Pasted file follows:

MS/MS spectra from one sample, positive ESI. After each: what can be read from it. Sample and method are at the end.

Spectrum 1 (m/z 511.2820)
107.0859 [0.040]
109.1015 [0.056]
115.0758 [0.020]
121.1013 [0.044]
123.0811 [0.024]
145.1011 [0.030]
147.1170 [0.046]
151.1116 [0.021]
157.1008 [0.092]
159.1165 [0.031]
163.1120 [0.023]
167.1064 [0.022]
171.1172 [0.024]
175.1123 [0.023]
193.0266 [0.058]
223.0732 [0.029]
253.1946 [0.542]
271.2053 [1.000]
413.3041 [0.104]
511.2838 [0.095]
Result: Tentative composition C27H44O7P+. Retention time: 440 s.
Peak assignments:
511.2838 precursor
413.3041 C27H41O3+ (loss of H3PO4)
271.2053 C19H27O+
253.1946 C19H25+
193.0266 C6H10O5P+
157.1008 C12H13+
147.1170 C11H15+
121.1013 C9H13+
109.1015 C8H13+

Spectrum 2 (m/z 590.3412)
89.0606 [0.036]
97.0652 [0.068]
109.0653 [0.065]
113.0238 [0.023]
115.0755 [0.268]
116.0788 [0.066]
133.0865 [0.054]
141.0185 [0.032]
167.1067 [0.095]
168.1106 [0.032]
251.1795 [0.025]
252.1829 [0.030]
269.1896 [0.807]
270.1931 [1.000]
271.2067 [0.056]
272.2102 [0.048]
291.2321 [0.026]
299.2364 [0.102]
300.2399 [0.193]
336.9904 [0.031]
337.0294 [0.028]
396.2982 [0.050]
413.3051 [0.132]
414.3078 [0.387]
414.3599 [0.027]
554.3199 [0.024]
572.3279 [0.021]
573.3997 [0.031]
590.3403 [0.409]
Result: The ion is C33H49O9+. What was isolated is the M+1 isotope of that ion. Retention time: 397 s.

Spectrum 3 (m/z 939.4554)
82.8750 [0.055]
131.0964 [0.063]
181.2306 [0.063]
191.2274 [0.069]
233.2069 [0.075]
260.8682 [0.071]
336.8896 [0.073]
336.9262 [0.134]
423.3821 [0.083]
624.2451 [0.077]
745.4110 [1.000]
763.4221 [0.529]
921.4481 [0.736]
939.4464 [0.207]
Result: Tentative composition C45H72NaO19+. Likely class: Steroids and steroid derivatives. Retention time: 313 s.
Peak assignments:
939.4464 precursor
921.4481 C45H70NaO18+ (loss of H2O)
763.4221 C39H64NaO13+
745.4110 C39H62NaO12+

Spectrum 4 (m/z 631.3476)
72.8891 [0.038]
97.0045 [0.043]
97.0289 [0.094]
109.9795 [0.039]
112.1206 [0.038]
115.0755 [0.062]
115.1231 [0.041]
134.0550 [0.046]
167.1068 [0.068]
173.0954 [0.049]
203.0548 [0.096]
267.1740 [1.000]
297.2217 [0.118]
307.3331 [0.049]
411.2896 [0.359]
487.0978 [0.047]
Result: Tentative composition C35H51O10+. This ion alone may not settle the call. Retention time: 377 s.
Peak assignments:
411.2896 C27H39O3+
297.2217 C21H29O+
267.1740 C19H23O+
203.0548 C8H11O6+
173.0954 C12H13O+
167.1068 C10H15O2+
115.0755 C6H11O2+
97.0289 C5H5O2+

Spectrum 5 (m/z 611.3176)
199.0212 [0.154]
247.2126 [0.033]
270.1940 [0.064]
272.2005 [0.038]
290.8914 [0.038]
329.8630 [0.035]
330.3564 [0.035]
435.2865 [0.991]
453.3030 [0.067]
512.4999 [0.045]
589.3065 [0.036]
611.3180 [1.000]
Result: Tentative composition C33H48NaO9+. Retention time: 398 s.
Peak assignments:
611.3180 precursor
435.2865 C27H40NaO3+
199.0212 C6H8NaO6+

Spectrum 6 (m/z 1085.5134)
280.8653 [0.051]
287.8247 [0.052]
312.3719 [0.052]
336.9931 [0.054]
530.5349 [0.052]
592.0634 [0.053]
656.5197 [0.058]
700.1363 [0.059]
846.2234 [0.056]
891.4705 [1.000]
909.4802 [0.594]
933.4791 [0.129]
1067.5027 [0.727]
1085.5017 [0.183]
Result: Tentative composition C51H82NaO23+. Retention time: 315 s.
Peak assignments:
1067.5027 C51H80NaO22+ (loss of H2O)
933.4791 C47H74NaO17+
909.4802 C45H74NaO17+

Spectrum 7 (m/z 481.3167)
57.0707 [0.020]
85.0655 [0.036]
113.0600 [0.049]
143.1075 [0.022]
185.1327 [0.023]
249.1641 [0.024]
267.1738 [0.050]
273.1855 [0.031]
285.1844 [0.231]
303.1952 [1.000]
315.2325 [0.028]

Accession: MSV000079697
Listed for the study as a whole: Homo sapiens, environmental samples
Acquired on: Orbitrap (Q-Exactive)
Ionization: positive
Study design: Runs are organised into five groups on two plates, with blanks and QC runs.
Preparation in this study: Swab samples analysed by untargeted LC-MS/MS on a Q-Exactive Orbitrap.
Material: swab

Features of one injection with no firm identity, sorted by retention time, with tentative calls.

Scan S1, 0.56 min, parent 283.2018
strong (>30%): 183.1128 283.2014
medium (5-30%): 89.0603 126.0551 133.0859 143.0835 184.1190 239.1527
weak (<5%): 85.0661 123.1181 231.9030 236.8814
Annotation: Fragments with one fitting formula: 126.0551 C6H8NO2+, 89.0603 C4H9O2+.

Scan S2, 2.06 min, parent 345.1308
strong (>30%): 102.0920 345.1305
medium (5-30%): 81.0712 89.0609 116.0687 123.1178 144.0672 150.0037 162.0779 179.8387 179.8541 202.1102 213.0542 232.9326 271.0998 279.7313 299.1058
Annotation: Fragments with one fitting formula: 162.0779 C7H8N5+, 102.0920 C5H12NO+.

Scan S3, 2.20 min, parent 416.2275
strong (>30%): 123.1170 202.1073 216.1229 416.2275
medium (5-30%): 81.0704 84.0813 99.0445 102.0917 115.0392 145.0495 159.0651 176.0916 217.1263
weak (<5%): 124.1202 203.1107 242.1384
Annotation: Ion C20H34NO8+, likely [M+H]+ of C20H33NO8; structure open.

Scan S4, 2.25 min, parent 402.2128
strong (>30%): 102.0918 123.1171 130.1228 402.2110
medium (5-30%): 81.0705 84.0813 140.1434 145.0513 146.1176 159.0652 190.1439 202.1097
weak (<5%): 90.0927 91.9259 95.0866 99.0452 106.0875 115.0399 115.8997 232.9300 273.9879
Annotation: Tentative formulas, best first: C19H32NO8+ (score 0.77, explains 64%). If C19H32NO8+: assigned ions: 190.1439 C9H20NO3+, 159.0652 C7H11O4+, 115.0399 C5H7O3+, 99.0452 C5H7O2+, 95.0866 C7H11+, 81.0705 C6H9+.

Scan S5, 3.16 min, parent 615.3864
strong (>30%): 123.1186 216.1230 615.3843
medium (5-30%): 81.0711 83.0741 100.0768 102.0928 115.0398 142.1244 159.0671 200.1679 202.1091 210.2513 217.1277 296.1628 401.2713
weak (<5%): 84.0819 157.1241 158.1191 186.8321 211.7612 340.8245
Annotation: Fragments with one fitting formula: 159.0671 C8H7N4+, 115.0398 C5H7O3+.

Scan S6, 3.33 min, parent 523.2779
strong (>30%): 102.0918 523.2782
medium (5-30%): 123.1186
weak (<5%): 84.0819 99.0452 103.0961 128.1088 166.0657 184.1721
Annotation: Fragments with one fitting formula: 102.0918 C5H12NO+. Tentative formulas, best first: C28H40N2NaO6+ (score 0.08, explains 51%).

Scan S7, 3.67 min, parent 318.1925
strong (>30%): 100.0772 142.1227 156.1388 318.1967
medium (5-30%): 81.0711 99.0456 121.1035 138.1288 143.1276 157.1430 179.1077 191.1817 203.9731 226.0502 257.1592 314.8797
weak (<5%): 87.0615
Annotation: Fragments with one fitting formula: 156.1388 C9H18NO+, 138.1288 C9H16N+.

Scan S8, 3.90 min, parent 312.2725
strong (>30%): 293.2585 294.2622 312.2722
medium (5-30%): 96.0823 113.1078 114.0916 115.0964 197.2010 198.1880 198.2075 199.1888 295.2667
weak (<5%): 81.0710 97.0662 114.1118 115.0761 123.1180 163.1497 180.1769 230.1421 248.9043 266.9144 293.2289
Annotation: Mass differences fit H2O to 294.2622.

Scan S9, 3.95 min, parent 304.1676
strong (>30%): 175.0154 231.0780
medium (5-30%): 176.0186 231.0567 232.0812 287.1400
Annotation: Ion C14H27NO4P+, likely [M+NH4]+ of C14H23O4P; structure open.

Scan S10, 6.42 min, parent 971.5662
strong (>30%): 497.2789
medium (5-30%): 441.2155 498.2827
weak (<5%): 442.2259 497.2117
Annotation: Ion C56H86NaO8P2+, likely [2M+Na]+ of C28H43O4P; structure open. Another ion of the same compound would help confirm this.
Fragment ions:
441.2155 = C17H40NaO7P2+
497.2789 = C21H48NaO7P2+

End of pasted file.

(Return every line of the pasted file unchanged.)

MS/MS spectra from one sample, positive ESI. After each: what can be read from it. Sample and method are at the end.

Spectrum 1 (m/z 511.2820)
107.0859 [0.040]
109.1015 [0.056]
115.0758 [0.020]
121.1013 [0.044]
123.0811 [0.024]
145.1011 [0.030]
147.1170 [0.046]
151.1116 [0.021]
157.1008 [0.092]
159.1165 [0.031]
163.1120 [0.023]
167.1064 [0.022]
171.1172 [0.024]
175.1123 [0.023]
193.0266 [0.058]
223.0732 [0.029]
253.1946 [0.542]
271.2053 [1.000]
413.3041 [0.104]
511.2838 [0.095]
Result: Tentative composition C27H44O7P+. Retention time: 440 s.
Peak assignments:
511.2838 precursor
413.3041 C27H41O3+ (loss of H3PO4)
271.2053 C19H27O+
253.1946 C19H25+
193.0266 C6H10O5P+
157.1008 C12H13+
147.1170 C11H15+
121.1013 C9H13+
109.1015 C8H13+

Spectrum 2 (m/z 590.3412)
89.0606 [0.036]
97.0652 [0.068]
109.0653 [0.065]
113.0238 [0.023]
115.0755 [0.268]
116.0788 [0.066]
133.0865 [0.054]
141.0185 [0.032]
167.1067 [0.095]
168.1106 [0.032]
251.1795 [0.025]
252.1829 [0.030]
269.1896 [0.807]
270.1931 [1.000]
271.2067 [0.056]
272.2102 [0.048]
291.2321 [0.026]
299.2364 [0.102]
300.2399 [0.193]
336.9904 [0.031]
337.0294 [0.028]
396.2982 [0.050]
413.3051 [0.132]
414.3078 [0.387]
414.3599 [0.027]
554.3199 [0.024]
572.3279 [0.021]
573.3997 [0.031]
590.3403 [0.409]
Result: The ion is C33H49O9+. What was isolated is the M+1 isotope of that ion. Retention time: 397 s.

Spectrum 3 (m/z 939.4554)
82.8750 [0.055]
131.0964 [0.063]
181.2306 [0.063]
191.2274 [0.069]
233.2069 [0.075]
260.8682 [0.071]
336.8896 [0.073]
336.9262 [0.134]
423.3821 [0.083]
624.2451 [0.077]
745.4110 [1.000]
763.4221 [0.529]
921.4481 [0.736]
939.4464 [0.207]
Result: Tentative composition C45H72NaO19+. Likely class: Steroids and steroid derivatives. Retention time: 313 s.
Peak assignments:
939.4464 precursor
921.4481 C45H70NaO18+ (loss of H2O)
763.4221 C39H64NaO13+
745.4110 C39H62NaO12+

Spectrum 4 (m/z 631.3476)
72.8891 [0.038]
97.0045 [0.043]
97.0289 [0.094]
109.9795 [0.039]
112.1206 [0.038]
115.0755 [0.062]
115.1231 [0.041]
134.0550 [0.046]
167.1068 [0.068]
173.0954 [0.049]
203.0548 [0.096]
267.1740 [1.000]
297.2217 [0.118]
307.3331 [0.049]
411.2896 [0.359]
487.0978 [0.047]
Result: Tentative composition C35H51O10+. This ion alone may not settle the call. Retention time: 377 s.
Peak assignments:
411.2896 C27H39O3+
297.2217 C21H29O+
267.1740 C19H23O+
203.0548 C8H11O6+
173.0954 C12H13O+
167.1068 C10H15O2+
115.0755 C6H11O2+
97.0289 C5H5O2+

Spectrum 5 (m/z 611.3176)
199.0212 [0.154]
247.2126 [0.033]
270.1940 [0.064]
272.2005 [0.038]
290.8914 [0.038]
329.8630 [0.035]
330.3564 [0.035]
435.2865 [0.991]
453.3030 [0.067]
512.4999 [0.045]
589.3065 [0.036]
611.3180 [1.000]
Result: Tentative composition C33H48NaO9+. Retention time: 398 s.
Peak assignments:
611.3180 precursor
435.2865 C27H40NaO3+
199.0212 C6H8NaO6+

Spectrum 6 (m/z 1085.5134)
280.8653 [0.051]
287.8247 [0.052]
312.3719 [0.052]
336.9931 [0.054]
530.5349 [0.052]
592.0634 [0.053]
656.5197 [0.058]
700.1363 [0.059]
846.2234 [0.056]
891.4705 [1.000]
909.4802 [0.594]
933.4791 [0.129]
1067.5027 [0.727]
1085.5017 [0.183]
Result: Tentative composition C51H82NaO23+. Retention time: 315 s.
Peak assignments:
1067.5027 C51H80NaO22+ (loss of H2O)
933.4791 C47H74NaO17+
909.4802 C45H74NaO17+

Spectrum 7 (m/z 481.3167)
57.0707 [0.020]
85.0655 [0.036]
113.0600 [0.049]
143.1075 [0.022]
185.1327 [0.023]
249.1641 [0.024]
267.1738 [0.050]
273.1855 [0.031]
285.1844 [0.231]
303.1952 [1.000]
315.2325 [0.028]

Accession: MSV000079697
Listed for the study as a whole: Homo sapiens, environmental samples
Acquired on: Orbitrap (Q-Exactive)
Ionization: positive
Study design: Runs are organised into five groups on two plates, with blanks and QC runs.
Preparation in this study: Swab samples analysed by untargeted LC-MS/MS on a Q-Exactive Orbitrap.
Material: swab

Features of one injection with no firm identity, sorted by retention time, with tentative calls.

Scan S1, 0.56 min, parent 283.2018
strong (>30%): 183.1128 283.2014
medium (5-30%): 89.0603 126.0551 133.0859 143.0835 184.1190 239.1527
weak (<5%): 85.0661 123.1181 231.9030 236.8814
Annotation: Fragments with one fitting formula: 126.0551 C6H8NO2+, 89.0603 C4H9O2+.

Scan S2, 2.06 min, parent 345.1308
strong (>30%): 102.0920 345.1305
medium (5-30%): 81.0712 89.0609 116.0687 123.1178 144.0672 150.0037 162.0779 179.8387 179.8541 202.1102 213.0542 232.9326 271.0998 279.7313 299.1058
Annotation: Fragments with one fitting formula: 162.0779 C7H8N5+, 102.0920 C5H12NO+.

Scan S3, 2.20 min, parent 416.2275
strong (>30%): 123.1170 202.1073 216.1229 416.2275
medium (5-30%): 81.0704 84.0813 99.0445 102.0917 115.0392 145.0495 159.0651 176.0916 217.1263
weak (<5%): 124.1202 203.1107 242.1384
Annotation: Ion C20H34NO8+, likely [M+H]+ of C20H33NO8; structure open.

Scan S4, 2.25 min, parent 402.2128
strong (>30%): 102.0918 123.1171 130.1228 402.2110
medium (5-30%): 81.0705 84.0813 140.1434 145.0513 146.1176 159.0652 190.1439 202.1097
weak (<5%): 90.0927 91.9259 95.0866 99.0452 106.0875 115.0399 115.8997 232.9300 273.9879
Annotation: Tentative formulas, best first: C19H32NO8+ (score 0.77, explains 64%). If C19H32NO8+: assigned ions: 190.1439 C9H20NO3+, 159.0652 C7H11O4+, 115.0399 C5H7O3+, 99.0452 C5H7O2+, 95.0866 C7H11+, 81.0705 C6H9+.

Scan S5, 3.16 min, parent 615.3864
strong (>30%): 123.1186 216.1230 615.3843
medium (5-30%): 81.0711 83.0741 100.0768 102.0928 115.0398 142.1244 159.0671 200.1679 202.1091 210.2513 217.1277 296.1628 401.2713
weak (<5%): 84.0819 157.1241 158.1191 186.8321 211.7612 340.8245
Annotation: Fragments with one fitting formula: 159.0671 C8H7N4+, 115.0398 C5H7O3+.

Scan S6, 3.33 min, parent 523.2779
strong (>30%): 102.0918 523.2782
medium (5-30%): 123.1186
weak (<5%): 84.0819 99.0452 103.0961 128.1088 166.0657 184.1721
Annotation: Fragments with one fitting formula: 102.0918 C5H12NO+. Tentative formulas, best first: C28H40N2NaO6+ (score 0.08, explains 51%).

Scan S7, 3.67 min, parent 318.1925
strong (>30%): 100.0772 142.1227 156.1388 318.1967
medium (5-30%): 81.0711 99.0456 121.1035 138.1288 143.1276 157.1430 179.1077 191.1817 203.9731 226.0502 257.1592 314.8797
weak (<5%): 87.0615
Annotation: Fragments with one fitting formula: 156.1388 C9H18NO+, 138.1288 C9H16N+.

Scan S8, 3.90 min, parent 312.2725
strong (>30%): 293.2585 294.2622 312.2722
medium (5-30%): 96.0823 113.1078 114.0916 115.0964 197.2010 198.1880 198.2075 199.1888 295.2667
weak (<5%): 81.0710 97.0662 114.1118 115.0761 123.1180 163.1497 180.1769 230.1421 248.9043 266.9144 293.2289
Annotation: Mass differences fit H2O to 294.2622.

Scan S9, 3.95 min, parent 304.1676
strong (>30%): 175.0154 231.0780
medium (5-30%): 176.0186 231.0567 232.0812 287.1400
Annotation: Ion C14H27NO4P+, likely [M+NH4]+ of C14H23O4P; structure open.

Scan S10, 6.42 min, parent 971.5662
strong (>30%): 497.2789
medium (5-30%): 441.2155 498.2827
weak (<5%): 442.2259 497.2117
Annotation: Ion C56H86NaO8P2+, likely [2M+Na]+ of C28H43O4P; structure open. Another ion of the same compound would help confirm this.
Fragment ions:
441.2155 = C17H40NaO7P2+
497.2789 = C21H48NaO7P2+